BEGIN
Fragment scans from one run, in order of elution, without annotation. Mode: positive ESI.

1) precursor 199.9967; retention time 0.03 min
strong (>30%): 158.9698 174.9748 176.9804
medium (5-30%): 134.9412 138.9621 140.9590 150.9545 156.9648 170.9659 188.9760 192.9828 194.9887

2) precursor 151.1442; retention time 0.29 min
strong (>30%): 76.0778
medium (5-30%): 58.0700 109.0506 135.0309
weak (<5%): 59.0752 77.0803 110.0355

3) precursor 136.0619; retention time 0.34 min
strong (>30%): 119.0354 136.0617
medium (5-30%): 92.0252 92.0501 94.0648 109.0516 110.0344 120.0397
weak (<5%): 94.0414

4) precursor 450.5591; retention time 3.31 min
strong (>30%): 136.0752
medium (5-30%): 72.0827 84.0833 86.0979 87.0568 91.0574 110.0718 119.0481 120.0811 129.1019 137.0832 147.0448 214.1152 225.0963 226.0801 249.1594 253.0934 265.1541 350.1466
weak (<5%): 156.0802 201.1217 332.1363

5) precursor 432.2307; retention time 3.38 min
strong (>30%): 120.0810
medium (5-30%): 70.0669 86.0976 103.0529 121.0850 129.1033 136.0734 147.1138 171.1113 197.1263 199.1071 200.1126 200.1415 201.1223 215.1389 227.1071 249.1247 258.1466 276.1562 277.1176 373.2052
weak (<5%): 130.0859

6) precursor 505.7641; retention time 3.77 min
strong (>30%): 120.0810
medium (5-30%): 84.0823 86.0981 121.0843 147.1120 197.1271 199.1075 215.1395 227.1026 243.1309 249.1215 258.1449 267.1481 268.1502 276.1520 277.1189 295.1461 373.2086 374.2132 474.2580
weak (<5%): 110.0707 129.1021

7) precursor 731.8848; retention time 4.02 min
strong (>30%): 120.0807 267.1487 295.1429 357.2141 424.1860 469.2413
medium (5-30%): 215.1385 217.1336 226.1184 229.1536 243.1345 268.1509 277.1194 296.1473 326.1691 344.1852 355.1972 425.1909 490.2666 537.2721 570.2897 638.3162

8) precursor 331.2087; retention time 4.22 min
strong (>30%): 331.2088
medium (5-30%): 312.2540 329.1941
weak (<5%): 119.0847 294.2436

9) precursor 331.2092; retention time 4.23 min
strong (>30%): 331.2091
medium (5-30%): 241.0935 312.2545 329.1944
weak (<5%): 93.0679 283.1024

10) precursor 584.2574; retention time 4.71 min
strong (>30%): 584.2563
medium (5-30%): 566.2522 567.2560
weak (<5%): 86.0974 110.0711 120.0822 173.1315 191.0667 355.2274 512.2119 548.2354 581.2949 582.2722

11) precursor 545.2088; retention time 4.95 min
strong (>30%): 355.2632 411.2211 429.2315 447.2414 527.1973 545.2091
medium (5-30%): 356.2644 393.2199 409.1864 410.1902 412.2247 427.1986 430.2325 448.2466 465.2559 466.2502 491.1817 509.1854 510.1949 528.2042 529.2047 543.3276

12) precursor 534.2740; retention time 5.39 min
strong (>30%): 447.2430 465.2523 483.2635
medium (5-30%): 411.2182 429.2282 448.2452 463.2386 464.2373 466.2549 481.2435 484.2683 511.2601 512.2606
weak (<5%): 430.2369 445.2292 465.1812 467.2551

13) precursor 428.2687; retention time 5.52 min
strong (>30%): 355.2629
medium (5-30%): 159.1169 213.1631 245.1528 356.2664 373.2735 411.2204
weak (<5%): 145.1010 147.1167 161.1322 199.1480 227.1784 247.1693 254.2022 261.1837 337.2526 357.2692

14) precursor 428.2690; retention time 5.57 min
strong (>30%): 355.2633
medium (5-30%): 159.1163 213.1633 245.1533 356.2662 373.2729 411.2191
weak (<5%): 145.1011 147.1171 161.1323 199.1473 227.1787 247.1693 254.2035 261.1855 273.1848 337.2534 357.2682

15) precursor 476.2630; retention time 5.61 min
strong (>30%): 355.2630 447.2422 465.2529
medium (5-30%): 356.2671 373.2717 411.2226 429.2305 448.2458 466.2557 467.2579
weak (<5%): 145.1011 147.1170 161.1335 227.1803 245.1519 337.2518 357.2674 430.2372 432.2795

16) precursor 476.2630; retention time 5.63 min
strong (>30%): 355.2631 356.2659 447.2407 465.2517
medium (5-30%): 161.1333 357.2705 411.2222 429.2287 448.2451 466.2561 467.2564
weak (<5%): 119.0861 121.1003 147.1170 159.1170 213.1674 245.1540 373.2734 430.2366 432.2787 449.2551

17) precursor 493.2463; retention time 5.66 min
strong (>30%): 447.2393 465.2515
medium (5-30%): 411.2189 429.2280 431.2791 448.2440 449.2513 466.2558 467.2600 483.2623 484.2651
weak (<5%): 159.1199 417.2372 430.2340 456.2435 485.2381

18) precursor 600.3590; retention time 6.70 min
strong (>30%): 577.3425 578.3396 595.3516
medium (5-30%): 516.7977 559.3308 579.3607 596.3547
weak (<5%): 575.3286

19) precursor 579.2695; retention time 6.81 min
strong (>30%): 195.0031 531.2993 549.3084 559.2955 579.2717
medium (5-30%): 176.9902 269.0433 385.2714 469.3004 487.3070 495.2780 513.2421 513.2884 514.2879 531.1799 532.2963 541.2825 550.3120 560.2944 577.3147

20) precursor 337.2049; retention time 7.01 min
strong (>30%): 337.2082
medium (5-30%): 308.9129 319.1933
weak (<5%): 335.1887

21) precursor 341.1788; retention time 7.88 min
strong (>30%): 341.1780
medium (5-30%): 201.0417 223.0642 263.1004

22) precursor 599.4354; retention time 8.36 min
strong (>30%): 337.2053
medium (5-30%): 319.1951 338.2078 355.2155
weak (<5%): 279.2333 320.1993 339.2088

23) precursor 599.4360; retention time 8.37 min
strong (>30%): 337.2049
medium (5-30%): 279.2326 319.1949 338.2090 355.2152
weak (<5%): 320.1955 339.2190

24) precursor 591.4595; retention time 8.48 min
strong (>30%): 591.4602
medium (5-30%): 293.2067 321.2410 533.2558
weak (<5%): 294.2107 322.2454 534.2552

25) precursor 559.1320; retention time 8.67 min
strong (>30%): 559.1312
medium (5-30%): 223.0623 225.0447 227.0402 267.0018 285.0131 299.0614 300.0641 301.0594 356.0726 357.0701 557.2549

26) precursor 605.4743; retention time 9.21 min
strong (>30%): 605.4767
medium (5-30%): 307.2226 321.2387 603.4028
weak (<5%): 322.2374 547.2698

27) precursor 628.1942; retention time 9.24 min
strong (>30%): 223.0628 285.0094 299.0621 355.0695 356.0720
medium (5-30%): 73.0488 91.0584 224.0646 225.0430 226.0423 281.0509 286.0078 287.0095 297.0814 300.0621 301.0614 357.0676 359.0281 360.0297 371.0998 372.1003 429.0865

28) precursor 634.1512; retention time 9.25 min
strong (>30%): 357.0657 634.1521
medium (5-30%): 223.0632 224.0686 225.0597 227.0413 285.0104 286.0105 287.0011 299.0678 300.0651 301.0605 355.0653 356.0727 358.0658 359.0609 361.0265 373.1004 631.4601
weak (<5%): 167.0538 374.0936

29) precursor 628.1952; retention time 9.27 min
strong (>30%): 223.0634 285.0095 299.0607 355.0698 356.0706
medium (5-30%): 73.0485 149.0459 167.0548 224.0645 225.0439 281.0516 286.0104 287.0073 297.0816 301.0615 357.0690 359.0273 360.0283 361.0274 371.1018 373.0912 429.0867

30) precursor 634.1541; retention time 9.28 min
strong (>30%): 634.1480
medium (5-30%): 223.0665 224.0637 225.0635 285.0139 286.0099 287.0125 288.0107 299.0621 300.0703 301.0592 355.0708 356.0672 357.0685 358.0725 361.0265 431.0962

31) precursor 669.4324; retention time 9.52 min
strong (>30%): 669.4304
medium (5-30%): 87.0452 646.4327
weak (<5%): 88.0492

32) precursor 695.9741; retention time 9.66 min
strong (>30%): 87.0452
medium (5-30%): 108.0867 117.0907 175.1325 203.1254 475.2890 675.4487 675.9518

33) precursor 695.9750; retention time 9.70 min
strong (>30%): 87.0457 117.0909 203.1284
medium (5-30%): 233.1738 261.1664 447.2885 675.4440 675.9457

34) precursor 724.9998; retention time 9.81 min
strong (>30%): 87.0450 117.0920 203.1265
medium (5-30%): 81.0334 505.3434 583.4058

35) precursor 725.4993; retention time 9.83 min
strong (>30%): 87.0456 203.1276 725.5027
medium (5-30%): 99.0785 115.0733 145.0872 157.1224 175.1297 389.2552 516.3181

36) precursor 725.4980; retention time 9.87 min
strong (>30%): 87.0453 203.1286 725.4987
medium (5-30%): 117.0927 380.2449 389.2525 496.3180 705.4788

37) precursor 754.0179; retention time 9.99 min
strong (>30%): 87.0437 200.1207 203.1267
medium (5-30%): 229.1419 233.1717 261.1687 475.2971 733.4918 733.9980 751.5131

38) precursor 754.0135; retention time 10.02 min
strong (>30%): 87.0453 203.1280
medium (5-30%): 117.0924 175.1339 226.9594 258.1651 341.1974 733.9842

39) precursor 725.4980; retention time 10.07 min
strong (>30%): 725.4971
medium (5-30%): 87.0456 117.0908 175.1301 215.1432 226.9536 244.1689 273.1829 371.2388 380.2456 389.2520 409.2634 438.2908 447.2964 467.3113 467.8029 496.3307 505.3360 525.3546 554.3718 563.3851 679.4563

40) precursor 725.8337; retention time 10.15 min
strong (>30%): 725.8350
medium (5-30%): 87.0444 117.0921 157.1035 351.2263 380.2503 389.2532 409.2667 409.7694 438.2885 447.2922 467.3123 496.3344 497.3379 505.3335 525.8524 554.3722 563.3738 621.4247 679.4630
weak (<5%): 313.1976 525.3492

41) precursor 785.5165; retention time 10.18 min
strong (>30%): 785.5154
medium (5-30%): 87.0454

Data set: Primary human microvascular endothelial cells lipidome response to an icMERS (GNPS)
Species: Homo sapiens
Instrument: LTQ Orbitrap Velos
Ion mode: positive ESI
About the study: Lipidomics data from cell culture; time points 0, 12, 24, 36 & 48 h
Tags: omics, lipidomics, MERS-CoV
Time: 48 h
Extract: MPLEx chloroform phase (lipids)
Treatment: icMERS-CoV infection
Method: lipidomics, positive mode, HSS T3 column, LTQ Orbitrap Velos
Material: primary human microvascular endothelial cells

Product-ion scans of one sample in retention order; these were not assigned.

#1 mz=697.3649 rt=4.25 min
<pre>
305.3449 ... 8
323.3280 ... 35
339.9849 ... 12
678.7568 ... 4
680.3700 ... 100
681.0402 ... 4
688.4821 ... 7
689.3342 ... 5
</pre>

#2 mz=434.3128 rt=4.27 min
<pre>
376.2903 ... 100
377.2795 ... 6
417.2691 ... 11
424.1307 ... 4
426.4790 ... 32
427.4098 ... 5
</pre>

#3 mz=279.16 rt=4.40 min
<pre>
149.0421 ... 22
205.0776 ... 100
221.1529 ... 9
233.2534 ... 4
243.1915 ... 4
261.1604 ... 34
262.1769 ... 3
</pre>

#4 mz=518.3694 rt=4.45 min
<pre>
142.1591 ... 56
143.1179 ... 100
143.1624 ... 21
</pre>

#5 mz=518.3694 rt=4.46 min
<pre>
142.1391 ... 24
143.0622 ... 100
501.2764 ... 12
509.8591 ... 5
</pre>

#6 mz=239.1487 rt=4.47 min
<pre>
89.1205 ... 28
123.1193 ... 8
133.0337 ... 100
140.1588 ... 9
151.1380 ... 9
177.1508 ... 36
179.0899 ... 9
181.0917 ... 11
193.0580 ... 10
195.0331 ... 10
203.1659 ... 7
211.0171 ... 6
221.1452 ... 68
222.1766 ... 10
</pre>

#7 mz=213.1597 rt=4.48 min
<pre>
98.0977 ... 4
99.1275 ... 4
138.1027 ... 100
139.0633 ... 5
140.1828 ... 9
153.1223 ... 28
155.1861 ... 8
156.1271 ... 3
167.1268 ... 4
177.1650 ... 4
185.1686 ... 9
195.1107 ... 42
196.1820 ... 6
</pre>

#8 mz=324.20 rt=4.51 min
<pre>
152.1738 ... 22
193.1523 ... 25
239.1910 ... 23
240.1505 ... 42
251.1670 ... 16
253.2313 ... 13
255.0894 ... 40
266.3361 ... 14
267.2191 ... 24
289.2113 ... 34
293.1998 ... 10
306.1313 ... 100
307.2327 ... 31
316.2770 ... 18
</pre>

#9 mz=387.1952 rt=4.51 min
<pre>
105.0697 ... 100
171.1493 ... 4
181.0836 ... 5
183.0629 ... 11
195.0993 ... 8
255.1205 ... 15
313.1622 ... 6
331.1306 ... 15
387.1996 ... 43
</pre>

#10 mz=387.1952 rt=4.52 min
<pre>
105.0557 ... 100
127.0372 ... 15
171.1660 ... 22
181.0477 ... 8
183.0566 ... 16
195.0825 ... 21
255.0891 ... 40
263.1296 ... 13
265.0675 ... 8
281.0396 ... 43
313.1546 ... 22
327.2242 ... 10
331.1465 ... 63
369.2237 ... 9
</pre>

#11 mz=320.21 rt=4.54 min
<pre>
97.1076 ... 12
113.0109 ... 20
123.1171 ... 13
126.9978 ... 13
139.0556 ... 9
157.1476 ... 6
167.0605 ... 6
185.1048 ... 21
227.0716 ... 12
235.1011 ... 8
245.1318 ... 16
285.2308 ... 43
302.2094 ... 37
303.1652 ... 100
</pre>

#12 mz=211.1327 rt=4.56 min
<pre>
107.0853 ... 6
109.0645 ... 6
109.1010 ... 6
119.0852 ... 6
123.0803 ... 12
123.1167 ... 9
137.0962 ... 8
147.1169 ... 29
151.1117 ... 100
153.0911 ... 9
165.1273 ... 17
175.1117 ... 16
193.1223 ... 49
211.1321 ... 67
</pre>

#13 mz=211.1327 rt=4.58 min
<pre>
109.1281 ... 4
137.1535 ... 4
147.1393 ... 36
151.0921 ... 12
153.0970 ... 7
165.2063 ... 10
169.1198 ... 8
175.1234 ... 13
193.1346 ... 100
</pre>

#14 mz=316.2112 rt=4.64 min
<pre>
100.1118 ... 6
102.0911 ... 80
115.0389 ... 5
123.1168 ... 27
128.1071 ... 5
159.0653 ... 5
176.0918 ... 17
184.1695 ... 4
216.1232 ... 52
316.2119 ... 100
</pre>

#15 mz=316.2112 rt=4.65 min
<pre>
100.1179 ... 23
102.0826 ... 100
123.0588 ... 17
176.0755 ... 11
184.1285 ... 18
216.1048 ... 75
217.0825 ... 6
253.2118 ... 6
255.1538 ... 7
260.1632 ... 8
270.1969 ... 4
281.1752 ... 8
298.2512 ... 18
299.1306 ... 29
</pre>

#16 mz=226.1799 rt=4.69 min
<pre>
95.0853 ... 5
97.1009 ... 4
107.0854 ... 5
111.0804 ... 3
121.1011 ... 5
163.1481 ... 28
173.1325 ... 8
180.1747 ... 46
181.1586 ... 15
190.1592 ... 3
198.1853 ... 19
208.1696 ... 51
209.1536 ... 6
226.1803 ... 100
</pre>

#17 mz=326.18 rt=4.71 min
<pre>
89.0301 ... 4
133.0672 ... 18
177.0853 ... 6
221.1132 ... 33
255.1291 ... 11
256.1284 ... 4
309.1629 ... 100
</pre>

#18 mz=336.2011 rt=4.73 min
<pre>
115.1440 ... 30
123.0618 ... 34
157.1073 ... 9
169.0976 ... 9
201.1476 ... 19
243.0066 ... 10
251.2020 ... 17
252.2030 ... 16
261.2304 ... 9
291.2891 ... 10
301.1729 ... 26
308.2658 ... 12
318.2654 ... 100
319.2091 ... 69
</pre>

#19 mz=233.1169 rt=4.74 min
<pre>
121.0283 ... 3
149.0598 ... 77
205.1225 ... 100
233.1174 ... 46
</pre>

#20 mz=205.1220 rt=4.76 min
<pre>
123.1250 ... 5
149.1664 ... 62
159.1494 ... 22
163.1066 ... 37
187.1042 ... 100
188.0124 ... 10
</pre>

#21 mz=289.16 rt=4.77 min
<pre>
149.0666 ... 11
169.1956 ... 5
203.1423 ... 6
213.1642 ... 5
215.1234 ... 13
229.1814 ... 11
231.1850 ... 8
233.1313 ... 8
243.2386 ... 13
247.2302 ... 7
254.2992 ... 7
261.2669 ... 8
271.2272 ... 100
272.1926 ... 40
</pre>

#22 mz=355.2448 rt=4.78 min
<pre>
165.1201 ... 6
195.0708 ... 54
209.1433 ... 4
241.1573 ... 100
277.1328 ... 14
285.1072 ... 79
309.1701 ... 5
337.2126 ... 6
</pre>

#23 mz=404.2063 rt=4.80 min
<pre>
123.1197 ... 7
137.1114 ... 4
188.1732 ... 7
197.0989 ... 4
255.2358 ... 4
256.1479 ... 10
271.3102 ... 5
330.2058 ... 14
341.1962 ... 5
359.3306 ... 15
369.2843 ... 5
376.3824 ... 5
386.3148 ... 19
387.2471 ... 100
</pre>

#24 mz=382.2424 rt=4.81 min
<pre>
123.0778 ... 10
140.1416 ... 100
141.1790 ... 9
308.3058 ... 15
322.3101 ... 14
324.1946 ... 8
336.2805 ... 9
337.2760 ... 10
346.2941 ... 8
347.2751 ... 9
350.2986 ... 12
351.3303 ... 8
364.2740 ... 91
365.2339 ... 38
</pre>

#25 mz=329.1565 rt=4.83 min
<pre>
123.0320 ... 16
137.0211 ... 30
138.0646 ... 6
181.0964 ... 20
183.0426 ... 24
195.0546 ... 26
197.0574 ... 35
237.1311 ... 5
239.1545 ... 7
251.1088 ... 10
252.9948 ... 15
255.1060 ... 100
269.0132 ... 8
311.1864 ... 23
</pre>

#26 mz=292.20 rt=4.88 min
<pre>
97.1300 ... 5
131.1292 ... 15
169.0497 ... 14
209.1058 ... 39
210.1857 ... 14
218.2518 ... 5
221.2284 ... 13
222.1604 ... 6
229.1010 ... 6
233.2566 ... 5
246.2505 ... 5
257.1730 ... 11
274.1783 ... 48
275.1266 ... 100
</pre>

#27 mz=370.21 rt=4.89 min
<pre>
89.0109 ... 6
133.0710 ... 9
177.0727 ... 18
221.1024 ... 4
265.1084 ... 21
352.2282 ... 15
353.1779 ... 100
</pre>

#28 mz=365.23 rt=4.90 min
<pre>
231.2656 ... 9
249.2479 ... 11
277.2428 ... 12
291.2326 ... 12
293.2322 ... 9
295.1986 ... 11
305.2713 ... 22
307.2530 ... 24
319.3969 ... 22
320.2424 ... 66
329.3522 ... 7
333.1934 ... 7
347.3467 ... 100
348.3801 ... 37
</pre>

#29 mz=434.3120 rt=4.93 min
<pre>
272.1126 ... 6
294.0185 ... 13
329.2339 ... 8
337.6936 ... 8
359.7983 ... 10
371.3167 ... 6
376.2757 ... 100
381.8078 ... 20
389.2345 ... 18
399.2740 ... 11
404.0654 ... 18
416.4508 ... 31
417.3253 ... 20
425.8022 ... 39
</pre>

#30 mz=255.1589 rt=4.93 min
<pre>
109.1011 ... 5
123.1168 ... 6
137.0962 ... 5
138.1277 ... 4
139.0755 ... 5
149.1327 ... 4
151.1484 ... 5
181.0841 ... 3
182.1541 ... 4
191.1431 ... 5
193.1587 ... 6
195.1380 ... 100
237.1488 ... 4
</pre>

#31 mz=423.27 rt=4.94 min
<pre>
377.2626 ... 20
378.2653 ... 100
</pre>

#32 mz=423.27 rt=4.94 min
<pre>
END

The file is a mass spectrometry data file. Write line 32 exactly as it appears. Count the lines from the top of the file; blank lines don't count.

9) precursor 331.2092; retention time 4.23 min